Recording and Celebrating Baby Steps
It's been amazing how much this "baby step" journal has helped him. We have kept it going for over a week and filled up 2 pages with tiny print about the details of the things he can do each day that he couldn't do before. It's become a sort of game each day to come up with new things to record in the journal - he continues to try to challenge himself to accomplish something new to record at the end of the day. Usually there are many new things he can do that we can record. When visitors come, we pull out the journal and share some of the small successes he is experiencing.
I'm actually back at home in North Carolina for a few weeks now. I stayed with him through Christmas but decided to return home to spend time with my husband and two daughters, all of whom have been wonderfully understanding about why I needed to stay with my dad for such a long time. I'm planning to go back in January for another few weeks to help him on the path to full recovery.
Celebrating Baby Steps in the Classroom
Even though I retired from the classroom, I still think like a teacher! I've been reflecting on how this "baby steps" journal idea could be used in the classroom to motivate students who need encouragement. Sometimes when kids are struggling in school, they don't see the progress they are making even though everyone else sees it. Keeping a daily journal might be too time-consuming, but you could easily have students keep a weekly journal to record accomplishments. Each Friday afternoon, wrap up the week by having students jot down something new they learned and/or a skill they were able to accomplish during the week that they weren't able to do the week before. Give students time to share what they wrote with a partner or in cooperative learning teams. Talk with them about the importance of taking "baby steps" to reach a big goal. Or introduce the famous quotation from the Chinese philosopher Lao-tzu, "A journey of a thousand miles begins with a single step." I'm guessing that you and your students will find this to be a very positive and motivational experience.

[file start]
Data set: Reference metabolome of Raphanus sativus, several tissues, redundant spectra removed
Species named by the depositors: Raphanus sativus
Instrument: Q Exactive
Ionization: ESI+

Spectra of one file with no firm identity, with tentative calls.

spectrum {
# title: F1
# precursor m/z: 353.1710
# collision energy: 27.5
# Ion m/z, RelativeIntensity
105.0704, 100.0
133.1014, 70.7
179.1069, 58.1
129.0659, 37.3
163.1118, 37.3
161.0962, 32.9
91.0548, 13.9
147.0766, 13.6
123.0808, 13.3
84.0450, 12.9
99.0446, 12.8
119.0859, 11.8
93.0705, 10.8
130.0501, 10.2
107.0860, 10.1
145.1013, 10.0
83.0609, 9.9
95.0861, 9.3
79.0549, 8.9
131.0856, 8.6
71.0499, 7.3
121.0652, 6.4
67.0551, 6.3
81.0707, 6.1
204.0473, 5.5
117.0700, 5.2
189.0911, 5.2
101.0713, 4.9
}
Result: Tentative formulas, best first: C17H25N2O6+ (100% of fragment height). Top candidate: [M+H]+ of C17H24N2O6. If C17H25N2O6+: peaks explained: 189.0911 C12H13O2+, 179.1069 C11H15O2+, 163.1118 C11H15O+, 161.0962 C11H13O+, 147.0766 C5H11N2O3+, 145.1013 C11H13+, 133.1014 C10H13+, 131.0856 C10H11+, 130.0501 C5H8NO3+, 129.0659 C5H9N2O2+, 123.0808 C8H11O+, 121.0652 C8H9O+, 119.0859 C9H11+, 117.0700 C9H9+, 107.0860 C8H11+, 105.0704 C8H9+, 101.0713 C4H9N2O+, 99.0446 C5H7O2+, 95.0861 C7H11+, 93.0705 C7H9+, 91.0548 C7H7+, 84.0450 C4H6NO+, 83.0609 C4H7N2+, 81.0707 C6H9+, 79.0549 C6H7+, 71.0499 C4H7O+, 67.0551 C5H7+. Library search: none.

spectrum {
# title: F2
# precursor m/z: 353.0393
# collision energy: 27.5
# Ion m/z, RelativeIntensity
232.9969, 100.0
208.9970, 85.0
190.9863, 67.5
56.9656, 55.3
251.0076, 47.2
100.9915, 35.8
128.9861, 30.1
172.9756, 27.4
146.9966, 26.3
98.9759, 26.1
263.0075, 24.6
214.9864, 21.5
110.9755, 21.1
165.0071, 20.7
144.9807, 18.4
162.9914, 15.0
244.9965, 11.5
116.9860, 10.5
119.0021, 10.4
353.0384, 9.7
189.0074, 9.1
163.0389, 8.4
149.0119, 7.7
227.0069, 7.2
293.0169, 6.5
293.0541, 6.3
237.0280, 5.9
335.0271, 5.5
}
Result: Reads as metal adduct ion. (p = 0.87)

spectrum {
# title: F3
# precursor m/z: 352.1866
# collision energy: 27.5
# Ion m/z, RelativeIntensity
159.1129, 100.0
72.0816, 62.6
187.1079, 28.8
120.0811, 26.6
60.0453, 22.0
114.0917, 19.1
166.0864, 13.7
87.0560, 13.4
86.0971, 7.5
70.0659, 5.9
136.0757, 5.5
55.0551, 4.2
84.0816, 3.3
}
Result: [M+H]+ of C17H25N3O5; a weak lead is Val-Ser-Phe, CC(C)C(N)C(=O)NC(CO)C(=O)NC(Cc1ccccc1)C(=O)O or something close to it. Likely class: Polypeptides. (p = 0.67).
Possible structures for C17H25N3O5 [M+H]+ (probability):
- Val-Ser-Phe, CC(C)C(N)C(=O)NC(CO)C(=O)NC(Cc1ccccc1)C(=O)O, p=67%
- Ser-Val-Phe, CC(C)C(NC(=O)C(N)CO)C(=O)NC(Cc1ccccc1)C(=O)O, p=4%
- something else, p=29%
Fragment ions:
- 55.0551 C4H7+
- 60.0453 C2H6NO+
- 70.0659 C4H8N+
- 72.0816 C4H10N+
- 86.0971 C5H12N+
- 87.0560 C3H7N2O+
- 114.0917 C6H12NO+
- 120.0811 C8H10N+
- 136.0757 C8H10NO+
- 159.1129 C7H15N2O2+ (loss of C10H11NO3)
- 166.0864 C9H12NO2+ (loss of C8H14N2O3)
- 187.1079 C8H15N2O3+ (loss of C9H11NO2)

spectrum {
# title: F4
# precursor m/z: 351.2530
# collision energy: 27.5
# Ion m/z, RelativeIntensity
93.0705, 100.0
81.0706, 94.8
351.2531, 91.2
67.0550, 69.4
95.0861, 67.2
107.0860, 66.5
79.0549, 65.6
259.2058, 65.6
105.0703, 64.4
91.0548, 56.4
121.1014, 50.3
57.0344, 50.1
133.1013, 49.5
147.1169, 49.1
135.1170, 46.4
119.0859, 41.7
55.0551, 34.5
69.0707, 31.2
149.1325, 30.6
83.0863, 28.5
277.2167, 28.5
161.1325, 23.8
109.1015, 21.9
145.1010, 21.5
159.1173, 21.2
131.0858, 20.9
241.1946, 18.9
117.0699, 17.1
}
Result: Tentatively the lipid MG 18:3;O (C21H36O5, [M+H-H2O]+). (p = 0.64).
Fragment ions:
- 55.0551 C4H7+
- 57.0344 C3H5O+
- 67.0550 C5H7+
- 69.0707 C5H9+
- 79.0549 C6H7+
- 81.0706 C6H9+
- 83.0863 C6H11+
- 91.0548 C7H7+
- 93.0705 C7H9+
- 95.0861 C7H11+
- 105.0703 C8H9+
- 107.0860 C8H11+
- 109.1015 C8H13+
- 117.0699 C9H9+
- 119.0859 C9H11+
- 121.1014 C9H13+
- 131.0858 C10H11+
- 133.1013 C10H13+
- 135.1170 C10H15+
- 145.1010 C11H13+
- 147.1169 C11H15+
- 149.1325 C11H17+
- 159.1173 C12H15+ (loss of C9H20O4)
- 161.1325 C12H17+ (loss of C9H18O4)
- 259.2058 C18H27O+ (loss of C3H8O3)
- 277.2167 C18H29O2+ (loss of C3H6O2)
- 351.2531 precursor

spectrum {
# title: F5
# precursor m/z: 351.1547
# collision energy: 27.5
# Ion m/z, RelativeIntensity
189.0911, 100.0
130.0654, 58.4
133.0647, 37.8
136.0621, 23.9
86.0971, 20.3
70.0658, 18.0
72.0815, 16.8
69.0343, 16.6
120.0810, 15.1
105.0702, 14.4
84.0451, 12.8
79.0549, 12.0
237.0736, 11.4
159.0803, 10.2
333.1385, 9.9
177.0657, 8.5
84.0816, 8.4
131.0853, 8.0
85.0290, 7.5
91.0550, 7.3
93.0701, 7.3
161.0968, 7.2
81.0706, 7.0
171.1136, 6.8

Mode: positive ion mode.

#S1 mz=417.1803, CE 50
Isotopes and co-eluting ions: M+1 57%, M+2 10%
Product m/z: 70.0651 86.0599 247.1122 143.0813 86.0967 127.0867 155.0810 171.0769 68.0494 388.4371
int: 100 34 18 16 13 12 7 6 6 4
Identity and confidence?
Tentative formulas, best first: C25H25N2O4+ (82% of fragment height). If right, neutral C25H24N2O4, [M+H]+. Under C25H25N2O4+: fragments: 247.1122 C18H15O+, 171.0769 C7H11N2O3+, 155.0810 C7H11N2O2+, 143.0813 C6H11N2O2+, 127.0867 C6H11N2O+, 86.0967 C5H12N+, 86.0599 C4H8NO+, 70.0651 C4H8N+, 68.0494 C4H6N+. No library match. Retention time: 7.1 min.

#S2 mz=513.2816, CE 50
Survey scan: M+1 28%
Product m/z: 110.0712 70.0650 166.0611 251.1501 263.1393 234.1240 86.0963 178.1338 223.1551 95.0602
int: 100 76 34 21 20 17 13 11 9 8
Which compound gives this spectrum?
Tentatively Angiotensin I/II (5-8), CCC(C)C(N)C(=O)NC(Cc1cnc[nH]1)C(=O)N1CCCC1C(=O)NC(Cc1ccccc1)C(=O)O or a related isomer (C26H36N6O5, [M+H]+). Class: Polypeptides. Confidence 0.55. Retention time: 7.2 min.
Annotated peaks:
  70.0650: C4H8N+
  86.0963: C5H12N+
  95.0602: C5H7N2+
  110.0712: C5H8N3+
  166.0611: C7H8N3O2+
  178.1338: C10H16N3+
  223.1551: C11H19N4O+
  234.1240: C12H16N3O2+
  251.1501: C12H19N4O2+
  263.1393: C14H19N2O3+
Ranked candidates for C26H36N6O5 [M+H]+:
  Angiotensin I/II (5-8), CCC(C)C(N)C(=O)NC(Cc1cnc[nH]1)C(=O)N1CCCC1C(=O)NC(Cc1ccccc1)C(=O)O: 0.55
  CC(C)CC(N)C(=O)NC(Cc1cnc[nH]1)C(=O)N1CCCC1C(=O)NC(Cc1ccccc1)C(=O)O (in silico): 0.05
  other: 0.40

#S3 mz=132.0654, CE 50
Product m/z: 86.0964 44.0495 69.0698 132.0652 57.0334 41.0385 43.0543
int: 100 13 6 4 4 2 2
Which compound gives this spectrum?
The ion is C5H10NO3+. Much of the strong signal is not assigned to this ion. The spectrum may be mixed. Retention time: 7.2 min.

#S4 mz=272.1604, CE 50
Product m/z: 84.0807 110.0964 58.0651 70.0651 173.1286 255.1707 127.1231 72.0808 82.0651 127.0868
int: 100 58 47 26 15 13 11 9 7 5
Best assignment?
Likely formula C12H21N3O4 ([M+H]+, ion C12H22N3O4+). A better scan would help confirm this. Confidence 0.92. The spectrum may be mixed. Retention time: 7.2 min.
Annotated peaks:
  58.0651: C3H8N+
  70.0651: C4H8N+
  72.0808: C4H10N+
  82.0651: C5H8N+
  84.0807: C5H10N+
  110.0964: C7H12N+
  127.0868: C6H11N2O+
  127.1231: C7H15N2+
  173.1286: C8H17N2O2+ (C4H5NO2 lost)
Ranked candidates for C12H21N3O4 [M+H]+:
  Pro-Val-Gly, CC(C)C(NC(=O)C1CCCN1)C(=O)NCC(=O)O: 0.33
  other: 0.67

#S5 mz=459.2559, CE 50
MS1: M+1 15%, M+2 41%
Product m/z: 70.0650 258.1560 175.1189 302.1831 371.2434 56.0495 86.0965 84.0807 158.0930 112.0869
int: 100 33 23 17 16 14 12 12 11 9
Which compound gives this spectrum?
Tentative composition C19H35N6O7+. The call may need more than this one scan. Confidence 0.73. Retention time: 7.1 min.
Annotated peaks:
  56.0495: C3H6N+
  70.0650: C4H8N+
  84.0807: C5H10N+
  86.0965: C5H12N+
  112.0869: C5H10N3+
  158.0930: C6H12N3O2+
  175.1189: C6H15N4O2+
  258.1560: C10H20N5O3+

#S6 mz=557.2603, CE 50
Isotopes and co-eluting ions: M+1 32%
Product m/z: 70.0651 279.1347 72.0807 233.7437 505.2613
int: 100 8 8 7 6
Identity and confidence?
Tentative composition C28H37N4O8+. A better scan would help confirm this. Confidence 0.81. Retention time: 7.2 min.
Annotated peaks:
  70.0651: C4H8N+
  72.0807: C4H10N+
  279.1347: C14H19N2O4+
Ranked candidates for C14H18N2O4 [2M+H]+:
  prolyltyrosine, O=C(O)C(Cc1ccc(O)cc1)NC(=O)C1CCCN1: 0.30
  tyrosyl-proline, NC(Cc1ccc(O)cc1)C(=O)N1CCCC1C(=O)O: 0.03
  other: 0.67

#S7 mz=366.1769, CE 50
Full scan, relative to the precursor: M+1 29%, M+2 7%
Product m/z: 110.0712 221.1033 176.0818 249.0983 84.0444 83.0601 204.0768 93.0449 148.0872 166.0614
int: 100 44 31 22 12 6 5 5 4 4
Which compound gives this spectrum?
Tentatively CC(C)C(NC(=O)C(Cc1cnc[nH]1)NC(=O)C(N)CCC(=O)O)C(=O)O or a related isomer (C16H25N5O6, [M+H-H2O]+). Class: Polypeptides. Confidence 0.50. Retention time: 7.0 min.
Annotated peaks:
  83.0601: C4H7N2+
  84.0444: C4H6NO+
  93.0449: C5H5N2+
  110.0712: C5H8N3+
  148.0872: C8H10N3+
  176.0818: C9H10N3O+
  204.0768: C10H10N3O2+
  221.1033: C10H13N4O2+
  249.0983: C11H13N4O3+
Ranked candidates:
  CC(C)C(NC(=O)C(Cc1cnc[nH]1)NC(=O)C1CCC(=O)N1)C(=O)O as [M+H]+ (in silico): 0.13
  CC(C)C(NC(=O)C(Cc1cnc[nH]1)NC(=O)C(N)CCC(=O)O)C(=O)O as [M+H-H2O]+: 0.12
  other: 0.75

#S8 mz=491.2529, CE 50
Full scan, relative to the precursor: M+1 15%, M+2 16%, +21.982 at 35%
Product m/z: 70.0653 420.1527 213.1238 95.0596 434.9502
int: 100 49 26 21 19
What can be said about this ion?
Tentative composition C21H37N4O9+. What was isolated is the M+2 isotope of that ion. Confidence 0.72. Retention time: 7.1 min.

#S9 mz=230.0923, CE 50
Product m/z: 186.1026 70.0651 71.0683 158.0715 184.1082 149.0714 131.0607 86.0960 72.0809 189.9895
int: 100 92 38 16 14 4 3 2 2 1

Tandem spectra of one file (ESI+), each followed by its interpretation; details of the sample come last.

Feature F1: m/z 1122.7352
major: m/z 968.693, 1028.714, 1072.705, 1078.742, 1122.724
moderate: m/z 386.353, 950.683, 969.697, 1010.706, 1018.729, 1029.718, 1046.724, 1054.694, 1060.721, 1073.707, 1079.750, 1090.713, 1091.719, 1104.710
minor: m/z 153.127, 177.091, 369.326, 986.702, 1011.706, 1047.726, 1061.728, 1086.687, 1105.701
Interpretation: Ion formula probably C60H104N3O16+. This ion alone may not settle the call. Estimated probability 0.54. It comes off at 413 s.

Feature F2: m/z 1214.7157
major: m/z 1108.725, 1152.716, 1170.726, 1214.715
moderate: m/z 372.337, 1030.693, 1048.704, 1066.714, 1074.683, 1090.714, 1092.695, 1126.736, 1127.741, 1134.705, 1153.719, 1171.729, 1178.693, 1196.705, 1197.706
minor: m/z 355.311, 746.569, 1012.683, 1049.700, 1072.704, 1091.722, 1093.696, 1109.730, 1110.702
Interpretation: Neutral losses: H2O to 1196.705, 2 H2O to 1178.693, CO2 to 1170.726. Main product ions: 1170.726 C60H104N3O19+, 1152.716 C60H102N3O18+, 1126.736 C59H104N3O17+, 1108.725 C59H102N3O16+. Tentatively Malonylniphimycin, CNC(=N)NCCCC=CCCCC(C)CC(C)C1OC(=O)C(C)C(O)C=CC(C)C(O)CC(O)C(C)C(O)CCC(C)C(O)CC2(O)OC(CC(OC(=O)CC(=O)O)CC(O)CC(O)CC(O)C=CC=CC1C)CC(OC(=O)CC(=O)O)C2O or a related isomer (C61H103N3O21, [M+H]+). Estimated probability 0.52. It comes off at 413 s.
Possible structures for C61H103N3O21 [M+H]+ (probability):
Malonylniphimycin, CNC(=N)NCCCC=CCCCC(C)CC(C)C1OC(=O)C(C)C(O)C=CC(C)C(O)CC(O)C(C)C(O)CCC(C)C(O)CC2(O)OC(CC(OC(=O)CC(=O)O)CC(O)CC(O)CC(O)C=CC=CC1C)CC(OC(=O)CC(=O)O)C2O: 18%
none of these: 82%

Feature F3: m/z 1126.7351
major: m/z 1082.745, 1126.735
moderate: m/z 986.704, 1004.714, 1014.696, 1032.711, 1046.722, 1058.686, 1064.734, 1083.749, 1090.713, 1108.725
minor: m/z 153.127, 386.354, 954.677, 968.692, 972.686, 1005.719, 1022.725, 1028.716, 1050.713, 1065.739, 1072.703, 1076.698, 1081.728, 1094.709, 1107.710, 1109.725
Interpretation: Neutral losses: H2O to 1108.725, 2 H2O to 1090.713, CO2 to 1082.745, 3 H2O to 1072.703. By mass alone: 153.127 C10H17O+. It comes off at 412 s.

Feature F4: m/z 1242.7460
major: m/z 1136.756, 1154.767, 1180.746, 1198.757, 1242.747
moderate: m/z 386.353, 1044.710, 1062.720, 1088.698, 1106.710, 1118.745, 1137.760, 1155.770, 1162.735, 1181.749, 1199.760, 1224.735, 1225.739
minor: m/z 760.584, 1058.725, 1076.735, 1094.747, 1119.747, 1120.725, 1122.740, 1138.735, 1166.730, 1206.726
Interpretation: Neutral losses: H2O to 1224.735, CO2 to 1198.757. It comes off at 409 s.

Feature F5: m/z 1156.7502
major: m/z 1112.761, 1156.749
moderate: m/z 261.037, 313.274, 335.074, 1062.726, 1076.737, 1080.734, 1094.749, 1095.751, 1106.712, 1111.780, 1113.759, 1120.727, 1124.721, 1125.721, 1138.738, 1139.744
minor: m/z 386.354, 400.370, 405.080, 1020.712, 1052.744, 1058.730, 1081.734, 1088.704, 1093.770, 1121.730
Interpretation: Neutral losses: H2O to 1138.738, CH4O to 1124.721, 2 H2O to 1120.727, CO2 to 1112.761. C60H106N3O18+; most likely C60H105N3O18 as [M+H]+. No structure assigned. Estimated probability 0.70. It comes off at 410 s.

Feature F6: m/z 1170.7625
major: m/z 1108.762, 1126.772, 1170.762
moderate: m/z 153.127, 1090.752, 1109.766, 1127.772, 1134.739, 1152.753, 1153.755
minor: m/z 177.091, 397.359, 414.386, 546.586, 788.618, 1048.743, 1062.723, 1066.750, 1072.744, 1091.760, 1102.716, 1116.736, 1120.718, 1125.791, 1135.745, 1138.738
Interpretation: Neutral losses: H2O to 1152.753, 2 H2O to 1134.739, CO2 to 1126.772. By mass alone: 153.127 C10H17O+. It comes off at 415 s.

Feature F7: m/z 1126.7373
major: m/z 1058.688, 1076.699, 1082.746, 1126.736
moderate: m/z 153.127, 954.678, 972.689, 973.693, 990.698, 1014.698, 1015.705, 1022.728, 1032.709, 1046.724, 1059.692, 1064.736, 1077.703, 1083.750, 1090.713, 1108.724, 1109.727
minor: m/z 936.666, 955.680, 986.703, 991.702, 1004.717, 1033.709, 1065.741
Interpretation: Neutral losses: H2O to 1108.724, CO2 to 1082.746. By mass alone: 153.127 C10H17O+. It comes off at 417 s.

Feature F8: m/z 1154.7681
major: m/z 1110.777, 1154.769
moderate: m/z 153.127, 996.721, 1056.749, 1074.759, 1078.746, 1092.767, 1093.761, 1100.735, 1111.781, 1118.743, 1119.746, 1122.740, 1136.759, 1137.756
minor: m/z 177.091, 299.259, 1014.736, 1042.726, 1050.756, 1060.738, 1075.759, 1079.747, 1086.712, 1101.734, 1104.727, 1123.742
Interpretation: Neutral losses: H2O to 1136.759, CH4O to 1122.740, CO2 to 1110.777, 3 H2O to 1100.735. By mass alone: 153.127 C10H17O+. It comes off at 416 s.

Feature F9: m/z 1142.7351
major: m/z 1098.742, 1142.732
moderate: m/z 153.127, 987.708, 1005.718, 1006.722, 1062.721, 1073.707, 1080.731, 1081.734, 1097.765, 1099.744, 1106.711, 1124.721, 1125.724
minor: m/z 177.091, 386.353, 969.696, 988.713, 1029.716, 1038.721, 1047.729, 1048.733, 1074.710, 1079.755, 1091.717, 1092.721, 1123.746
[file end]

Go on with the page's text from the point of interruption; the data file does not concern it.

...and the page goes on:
Rainbows and Renewed Hope
Finally, I want to thank everyone who has been offering prayers for my father over the last month. I'm normally a very optimistic person, so I'm ashamed to say that I had given up all hope that he would recover, mostly because he had given up all hope. He had been to so many doctors and was in so much pain that I could not envision him ever being healthy again. A miracle occurred on December 11th when the angels from Hospice took over and helped him begin his recovery. When he realized Dad was getting better, he joked, "Hospice is supposed to help you die and they saved my life!" I truly believe that this miracle happened as a result of all of the prayers on his behalf, and I feel blessed to have so many friends whose faith helped make this possible. I learned that you should never give up hope, because miracles can happen!
Rainbows symbolize hope, so I wanted to share with you this beautiful panoramic photo that my daughter Amy took from my father's backyard in Benicia, California. Dad's hopelessness has been replaced with hope, and we continue to celebrate each baby step along the path to recovery. I'm confident that he will once again hike the hills of California and experience all the joys of nature!